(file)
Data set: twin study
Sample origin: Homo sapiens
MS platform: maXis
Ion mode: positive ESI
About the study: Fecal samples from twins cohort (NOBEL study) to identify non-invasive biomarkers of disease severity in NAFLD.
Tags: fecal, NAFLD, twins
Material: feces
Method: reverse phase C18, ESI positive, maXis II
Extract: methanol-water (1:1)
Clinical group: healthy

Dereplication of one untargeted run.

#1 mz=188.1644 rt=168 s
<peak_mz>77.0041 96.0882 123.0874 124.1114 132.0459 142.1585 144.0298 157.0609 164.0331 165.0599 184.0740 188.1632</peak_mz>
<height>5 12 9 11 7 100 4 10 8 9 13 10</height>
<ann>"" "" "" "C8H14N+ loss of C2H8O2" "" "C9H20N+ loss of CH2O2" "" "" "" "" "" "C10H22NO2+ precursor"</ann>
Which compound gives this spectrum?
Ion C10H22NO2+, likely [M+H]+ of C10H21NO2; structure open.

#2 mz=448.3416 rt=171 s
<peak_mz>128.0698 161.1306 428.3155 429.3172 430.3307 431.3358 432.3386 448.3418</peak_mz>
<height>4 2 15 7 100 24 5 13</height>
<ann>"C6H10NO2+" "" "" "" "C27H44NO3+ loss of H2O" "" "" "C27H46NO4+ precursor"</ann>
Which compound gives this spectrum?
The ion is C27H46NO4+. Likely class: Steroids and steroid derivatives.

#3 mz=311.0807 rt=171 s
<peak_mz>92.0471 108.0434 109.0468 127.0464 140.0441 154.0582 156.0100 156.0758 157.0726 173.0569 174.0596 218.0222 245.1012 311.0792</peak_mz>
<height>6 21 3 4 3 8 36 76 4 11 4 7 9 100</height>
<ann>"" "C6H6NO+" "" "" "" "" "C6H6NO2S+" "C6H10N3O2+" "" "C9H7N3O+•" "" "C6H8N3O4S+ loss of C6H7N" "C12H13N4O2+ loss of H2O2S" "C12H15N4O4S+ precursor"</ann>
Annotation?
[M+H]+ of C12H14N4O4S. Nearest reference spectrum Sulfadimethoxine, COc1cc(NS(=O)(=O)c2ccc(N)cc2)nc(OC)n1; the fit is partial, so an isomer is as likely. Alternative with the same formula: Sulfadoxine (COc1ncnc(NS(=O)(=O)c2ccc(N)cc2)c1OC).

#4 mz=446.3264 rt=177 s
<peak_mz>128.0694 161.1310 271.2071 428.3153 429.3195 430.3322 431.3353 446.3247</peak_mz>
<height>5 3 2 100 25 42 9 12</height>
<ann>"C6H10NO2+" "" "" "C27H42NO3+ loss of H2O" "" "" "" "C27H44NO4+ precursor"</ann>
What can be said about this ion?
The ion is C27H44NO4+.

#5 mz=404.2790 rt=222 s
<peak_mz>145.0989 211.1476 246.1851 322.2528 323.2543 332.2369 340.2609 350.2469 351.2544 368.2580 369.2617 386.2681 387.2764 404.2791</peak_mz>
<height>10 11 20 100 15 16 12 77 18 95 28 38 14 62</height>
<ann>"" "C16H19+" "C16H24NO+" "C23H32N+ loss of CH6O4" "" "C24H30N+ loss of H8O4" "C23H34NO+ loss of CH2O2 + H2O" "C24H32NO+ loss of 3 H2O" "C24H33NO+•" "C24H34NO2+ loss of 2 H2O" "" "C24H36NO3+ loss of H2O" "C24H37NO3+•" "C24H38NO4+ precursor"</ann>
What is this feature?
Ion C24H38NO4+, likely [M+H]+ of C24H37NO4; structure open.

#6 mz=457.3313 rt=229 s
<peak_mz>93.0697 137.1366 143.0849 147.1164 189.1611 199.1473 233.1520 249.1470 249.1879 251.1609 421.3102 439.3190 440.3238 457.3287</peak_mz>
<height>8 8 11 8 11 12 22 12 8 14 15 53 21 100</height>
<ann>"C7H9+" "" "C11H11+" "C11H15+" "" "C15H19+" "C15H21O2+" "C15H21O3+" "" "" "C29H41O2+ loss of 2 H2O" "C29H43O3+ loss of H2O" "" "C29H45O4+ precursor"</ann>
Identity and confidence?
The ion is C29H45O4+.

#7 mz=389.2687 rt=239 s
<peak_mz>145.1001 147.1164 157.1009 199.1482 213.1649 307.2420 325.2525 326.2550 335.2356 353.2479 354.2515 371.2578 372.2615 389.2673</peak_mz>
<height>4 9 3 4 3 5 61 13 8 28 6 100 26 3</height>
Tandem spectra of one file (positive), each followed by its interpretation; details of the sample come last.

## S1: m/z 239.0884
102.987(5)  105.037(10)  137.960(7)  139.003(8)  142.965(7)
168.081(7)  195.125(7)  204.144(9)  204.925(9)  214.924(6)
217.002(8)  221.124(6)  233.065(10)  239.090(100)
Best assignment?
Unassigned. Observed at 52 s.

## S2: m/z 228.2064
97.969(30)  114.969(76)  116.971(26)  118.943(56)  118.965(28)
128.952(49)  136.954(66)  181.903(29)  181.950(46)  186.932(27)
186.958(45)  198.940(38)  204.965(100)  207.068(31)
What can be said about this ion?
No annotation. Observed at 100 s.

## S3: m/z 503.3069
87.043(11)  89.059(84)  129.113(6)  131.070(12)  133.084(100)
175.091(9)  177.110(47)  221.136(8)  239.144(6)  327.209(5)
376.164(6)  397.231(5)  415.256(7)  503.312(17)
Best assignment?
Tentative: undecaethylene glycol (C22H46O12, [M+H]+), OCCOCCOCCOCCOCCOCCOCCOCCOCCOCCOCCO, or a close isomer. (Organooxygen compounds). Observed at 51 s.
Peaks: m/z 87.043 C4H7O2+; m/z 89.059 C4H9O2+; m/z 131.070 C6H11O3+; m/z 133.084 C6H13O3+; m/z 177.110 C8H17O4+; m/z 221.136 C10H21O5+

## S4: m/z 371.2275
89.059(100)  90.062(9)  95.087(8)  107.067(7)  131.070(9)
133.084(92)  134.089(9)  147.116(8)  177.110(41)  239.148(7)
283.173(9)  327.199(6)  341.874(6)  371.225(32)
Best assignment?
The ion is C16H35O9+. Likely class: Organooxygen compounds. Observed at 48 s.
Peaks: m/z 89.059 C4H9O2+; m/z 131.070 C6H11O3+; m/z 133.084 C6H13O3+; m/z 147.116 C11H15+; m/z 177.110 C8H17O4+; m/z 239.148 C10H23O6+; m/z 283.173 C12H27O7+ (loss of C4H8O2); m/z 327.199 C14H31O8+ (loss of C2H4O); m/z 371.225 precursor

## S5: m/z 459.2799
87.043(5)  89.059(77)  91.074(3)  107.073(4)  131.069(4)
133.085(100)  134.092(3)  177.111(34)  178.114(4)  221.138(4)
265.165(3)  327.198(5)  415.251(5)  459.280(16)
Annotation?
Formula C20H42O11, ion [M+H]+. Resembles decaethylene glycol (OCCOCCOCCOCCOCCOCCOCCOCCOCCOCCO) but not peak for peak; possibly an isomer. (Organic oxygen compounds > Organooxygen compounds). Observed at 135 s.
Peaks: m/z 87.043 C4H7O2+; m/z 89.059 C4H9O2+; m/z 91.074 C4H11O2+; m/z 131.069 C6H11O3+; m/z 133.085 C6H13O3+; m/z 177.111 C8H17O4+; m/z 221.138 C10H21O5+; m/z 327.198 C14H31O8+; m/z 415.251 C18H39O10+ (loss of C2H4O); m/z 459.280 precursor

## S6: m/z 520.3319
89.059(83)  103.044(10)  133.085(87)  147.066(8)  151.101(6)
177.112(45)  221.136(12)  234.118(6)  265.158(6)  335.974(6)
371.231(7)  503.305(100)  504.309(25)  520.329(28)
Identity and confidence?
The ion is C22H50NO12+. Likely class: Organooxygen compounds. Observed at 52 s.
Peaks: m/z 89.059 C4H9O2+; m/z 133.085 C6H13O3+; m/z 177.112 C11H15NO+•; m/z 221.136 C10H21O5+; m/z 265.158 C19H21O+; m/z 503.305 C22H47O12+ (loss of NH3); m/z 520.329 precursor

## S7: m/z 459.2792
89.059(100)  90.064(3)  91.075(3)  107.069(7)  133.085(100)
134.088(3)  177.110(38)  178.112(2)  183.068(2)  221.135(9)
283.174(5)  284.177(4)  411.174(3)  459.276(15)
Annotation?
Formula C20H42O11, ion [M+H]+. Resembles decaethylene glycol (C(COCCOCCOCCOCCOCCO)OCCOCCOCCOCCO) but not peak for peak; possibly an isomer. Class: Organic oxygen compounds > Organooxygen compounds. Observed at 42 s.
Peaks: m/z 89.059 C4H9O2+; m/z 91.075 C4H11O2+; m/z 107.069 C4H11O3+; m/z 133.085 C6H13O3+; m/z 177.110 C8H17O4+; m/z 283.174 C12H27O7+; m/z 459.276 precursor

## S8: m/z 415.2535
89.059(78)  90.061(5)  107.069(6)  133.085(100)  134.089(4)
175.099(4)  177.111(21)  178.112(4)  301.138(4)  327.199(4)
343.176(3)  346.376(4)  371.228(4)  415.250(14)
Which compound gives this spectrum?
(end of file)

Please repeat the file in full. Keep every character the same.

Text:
Data set: twin study
Sample origin: Homo sapiens
MS platform: maXis
Ion mode: positive ESI
About the study: Fecal samples from twins cohort (NOBEL study) to identify non-invasive biomarkers of disease severity in NAFLD.
Tags: fecal, NAFLD, twins
Material: feces
Method: reverse phase C18, ESI positive, maXis II
Extract: methanol-water (1:1)
Clinical group: healthy

Dereplication of one untargeted run.

#1 mz=188.1644 rt=168 s
<peak_mz>77.0041 96.0882 123.0874 124.1114 132.0459 142.1585 144.0298 157.0609 164.0331 165.0599 184.0740 188.1632</peak_mz>
<height>5 12 9 11 7 100 4 10 8 9 13 10</height>
<ann>"" "" "" "C8H14N+ loss of C2H8O2" "" "C9H20N+ loss of CH2O2" "" "" "" "" "" "C10H22NO2+ precursor"</ann>
Which compound gives this spectrum?
Ion C10H22NO2+, likely [M+H]+ of C10H21NO2; structure open.

#2 mz=448.3416 rt=171 s
<peak_mz>128.0698 161.1306 428.3155 429.3172 430.3307 431.3358 432.3386 448.3418</peak_mz>
<height>4 2 15 7 100 24 5 13</height>
<ann>"C6H10NO2+" "" "" "" "C27H44NO3+ loss of H2O" "" "" "C27H46NO4+ precursor"</ann>
Which compound gives this spectrum?
The ion is C27H46NO4+. Likely class: Steroids and steroid derivatives.

#3 mz=311.0807 rt=171 s
<peak_mz>92.0471 108.0434 109.0468 127.0464 140.0441 154.0582 156.0100 156.0758 157.0726 173.0569 174.0596 218.0222 245.1012 311.0792</peak_mz>
<height>6 21 3 4 3 8 36 76 4 11 4 7 9 100</height>
<ann>"" "C6H6NO+" "" "" "" "" "C6H6NO2S+" "C6H10N3O2+" "" "C9H7N3O+•" "" "C6H8N3O4S+ loss of C6H7N" "C12H13N4O2+ loss of H2O2S" "C12H15N4O4S+ precursor"</ann>
Annotation?
[M+H]+ of C12H14N4O4S. Nearest reference spectrum Sulfadimethoxine, COc1cc(NS(=O)(=O)c2ccc(N)cc2)nc(OC)n1; the fit is partial, so an isomer is as likely. Alternative with the same formula: Sulfadoxine (COc1ncnc(NS(=O)(=O)c2ccc(N)cc2)c1OC).

#4 mz=446.3264 rt=177 s
<peak_mz>128.0694 161.1310 271.2071 428.3153 429.3195 430.3322 431.3353 446.3247</peak_mz>
<height>5 3 2 100 25 42 9 12</height>
<ann>"C6H10NO2+" "" "" "C27H42NO3+ loss of H2O" "" "" "" "C27H44NO4+ precursor"</ann>
What can be said about this ion?
The ion is C27H44NO4+.

#5 mz=404.2790 rt=222 s
<peak_mz>145.0989 211.1476 246.1851 322.2528 323.2543 332.2369 340.2609 350.2469 351.2544 368.2580 369.2617 386.2681 387.2764 404.2791</peak_mz>
<height>10 11 20 100 15 16 12 77 18 95 28 38 14 62</height>
<ann>"" "C16H19+" "C16H24NO+" "C23H32N+ loss of CH6O4" "" "C24H30N+ loss of H8O4" "C23H34NO+ loss of CH2O2 + H2O" "C24H32NO+ loss of 3 H2O" "C24H33NO+•" "C24H34NO2+ loss of 2 H2O" "" "C24H36NO3+ loss of H2O" "C24H37NO3+•" "C24H38NO4+ precursor"</ann>
What is this feature?
Ion C24H38NO4+, likely [M+H]+ of C24H37NO4; structure open.

#6 mz=457.3313 rt=229 s
<peak_mz>93.0697 137.1366 143.0849 147.1164 189.1611 199.1473 233.1520 249.1470 249.1879 251.1609 421.3102 439.3190 440.3238 457.3287</peak_mz>
<height>8 8 11 8 11 12 22 12 8 14 15 53 21 100</height>
<ann>"C7H9+" "" "C11H11+" "C11H15+" "" "C15H19+" "C15H21O2+" "C15H21O3+" "" "" "C29H41O2+ loss of 2 H2O" "C29H43O3+ loss of H2O" "" "C29H45O4+ precursor"</ann>
Identity and confidence?
The ion is C29H45O4+.

#7 mz=389.2687 rt=239 s
<peak_mz>145.1001 147.1164 157.1009 199.1482 213.1649 307.2420 325.2525 326.2550 335.2356 353.2479 354.2515 371.2578 372.2615 389.2673</peak_mz>
<height>4 9 3 4 3 5 61 13 8 28 6 100 26 3</height>
Tandem spectra of one file (positive), each followed by its interpretation; details of the sample come last.

## S1: m/z 239.0884
102.987(5)  105.037(10)  137.960(7)  139.003(8)  142.965(7)
168.081(7)  195.125(7)  204.144(9)  204.925(9)  214.924(6)
217.002(8)  221.124(6)  233.065(10)  239.090(100)
Best assignment?
Unassigned. Observed at 52 s.

## S2: m/z 228.2064
97.969(30)  114.969(76)  116.971(26)  118.943(56)  118.965(28)
128.952(49)  136.954(66)  181.903(29)  181.950(46)  186.932(27)
186.958(45)  198.940(38)  204.965(100)  207.068(31)
What can be said about this ion?
No annotation. Observed at 100 s.

## S3: m/z 503.3069
87.043(11)  89.059(84)  129.113(6)  131.070(12)  133.084(100)
175.091(9)  177.110(47)  221.136(8)  239.144(6)  327.209(5)
376.164(6)  397.231(5)  415.256(7)  503.312(17)
Best assignment?
Tentative: undecaethylene glycol (C22H46O12, [M+H]+), OCCOCCOCCOCCOCCOCCOCCOCCOCCOCCOCCO, or a close isomer. (Organooxygen compounds). Observed at 51 s.
Peaks: m/z 87.043 C4H7O2+; m/z 89.059 C4H9O2+; m/z 131.070 C6H11O3+; m/z 133.084 C6H13O3+; m/z 177.110 C8H17O4+; m/z 221.136 C10H21O5+

## S4: m/z 371.2275
89.059(100)  90.062(9)  95.087(8)  107.067(7)  131.070(9)
133.084(92)  134.089(9)  147.116(8)  177.110(41)  239.148(7)
283.173(9)  327.199(6)  341.874(6)  371.225(32)
Best assignment?
The ion is C16H35O9+. Likely class: Organooxygen compounds. Observed at 48 s.
Peaks: m/z 89.059 C4H9O2+; m/z 131.070 C6H11O3+; m/z 133.084 C6H13O3+; m/z 147.116 C11H15+; m/z 177.110 C8H17O4+; m/z 239.148 C10H23O6+; m/z 283.173 C12H27O7+ (loss of C4H8O2); m/z 327.199 C14H31O8+ (loss of C2H4O); m/z 371.225 precursor

## S5: m/z 459.2799
87.043(5)  89.059(77)  91.074(3)  107.073(4)  131.069(4)
133.085(100)  134.092(3)  177.111(34)  178.114(4)  221.138(4)
265.165(3)  327.198(5)  415.251(5)  459.280(16)
Annotation?
Formula C20H42O11, ion [M+H]+. Resembles decaethylene glycol (OCCOCCOCCOCCOCCOCCOCCOCCOCCOCCO) but not peak for peak; possibly an isomer. (Organic oxygen compounds > Organooxygen compounds). Observed at 135 s.
Peaks: m/z 87.043 C4H7O2+; m/z 89.059 C4H9O2+; m/z 91.074 C4H11O2+; m/z 131.069 C6H11O3+; m/z 133.085 C6H13O3+; m/z 177.111 C8H17O4+; m/z 221.138 C10H21O5+; m/z 327.198 C14H31O8+; m/z 415.251 C18H39O10+ (loss of C2H4O); m/z 459.280 precursor

## S6: m/z 520.3319
89.059(83)  103.044(10)  133.085(87)  147.066(8)  151.101(6)
177.112(45)  221.136(12)  234.118(6)  265.158(6)  335.974(6)
371.231(7)  503.305(100)  504.309(25)  520.329(28)
Identity and confidence?
The ion is C22H50NO12+. Likely class: Organooxygen compounds. Observed at 52 s.
Peaks: m/z 89.059 C4H9O2+; m/z 133.085 C6H13O3+; m/z 177.112 C11H15NO+•; m/z 221.136 C10H21O5+; m/z 265.158 C19H21O+; m/z 503.305 C22H47O12+ (loss of NH3); m/z 520.329 precursor

## S7: m/z 459.2792
89.059(100)  90.064(3)  91.075(3)  107.069(7)  133.085(100)
134.088(3)  177.110(38)  178.112(2)  183.068(2)  221.135(9)
283.174(5)  284.177(4)  411.174(3)  459.276(15)
Annotation?
Formula C20H42O11, ion [M+H]+. Resembles decaethylene glycol (C(COCCOCCOCCOCCOCCO)OCCOCCOCCOCCO) but not peak for peak; possibly an isomer. Class: Organic oxygen compounds > Organooxygen compounds. Observed at 42 s.
Peaks: m/z 89.059 C4H9O2+; m/z 91.075 C4H11O2+; m/z 107.069 C4H11O3+; m/z 133.085 C6H13O3+; m/z 177.110 C8H17O4+; m/z 283.174 C12H27O7+; m/z 459.276 precursor

## S8: m/z 415.2535
89.059(78)  90.061(5)  107.069(6)  133.085(100)  134.089(4)
175.099(4)  177.111(21)  178.112(4)  301.138(4)  327.199(4)
343.176(3)  346.376(4)  371.228(4)  415.250(14)
Which compound gives this spectrum?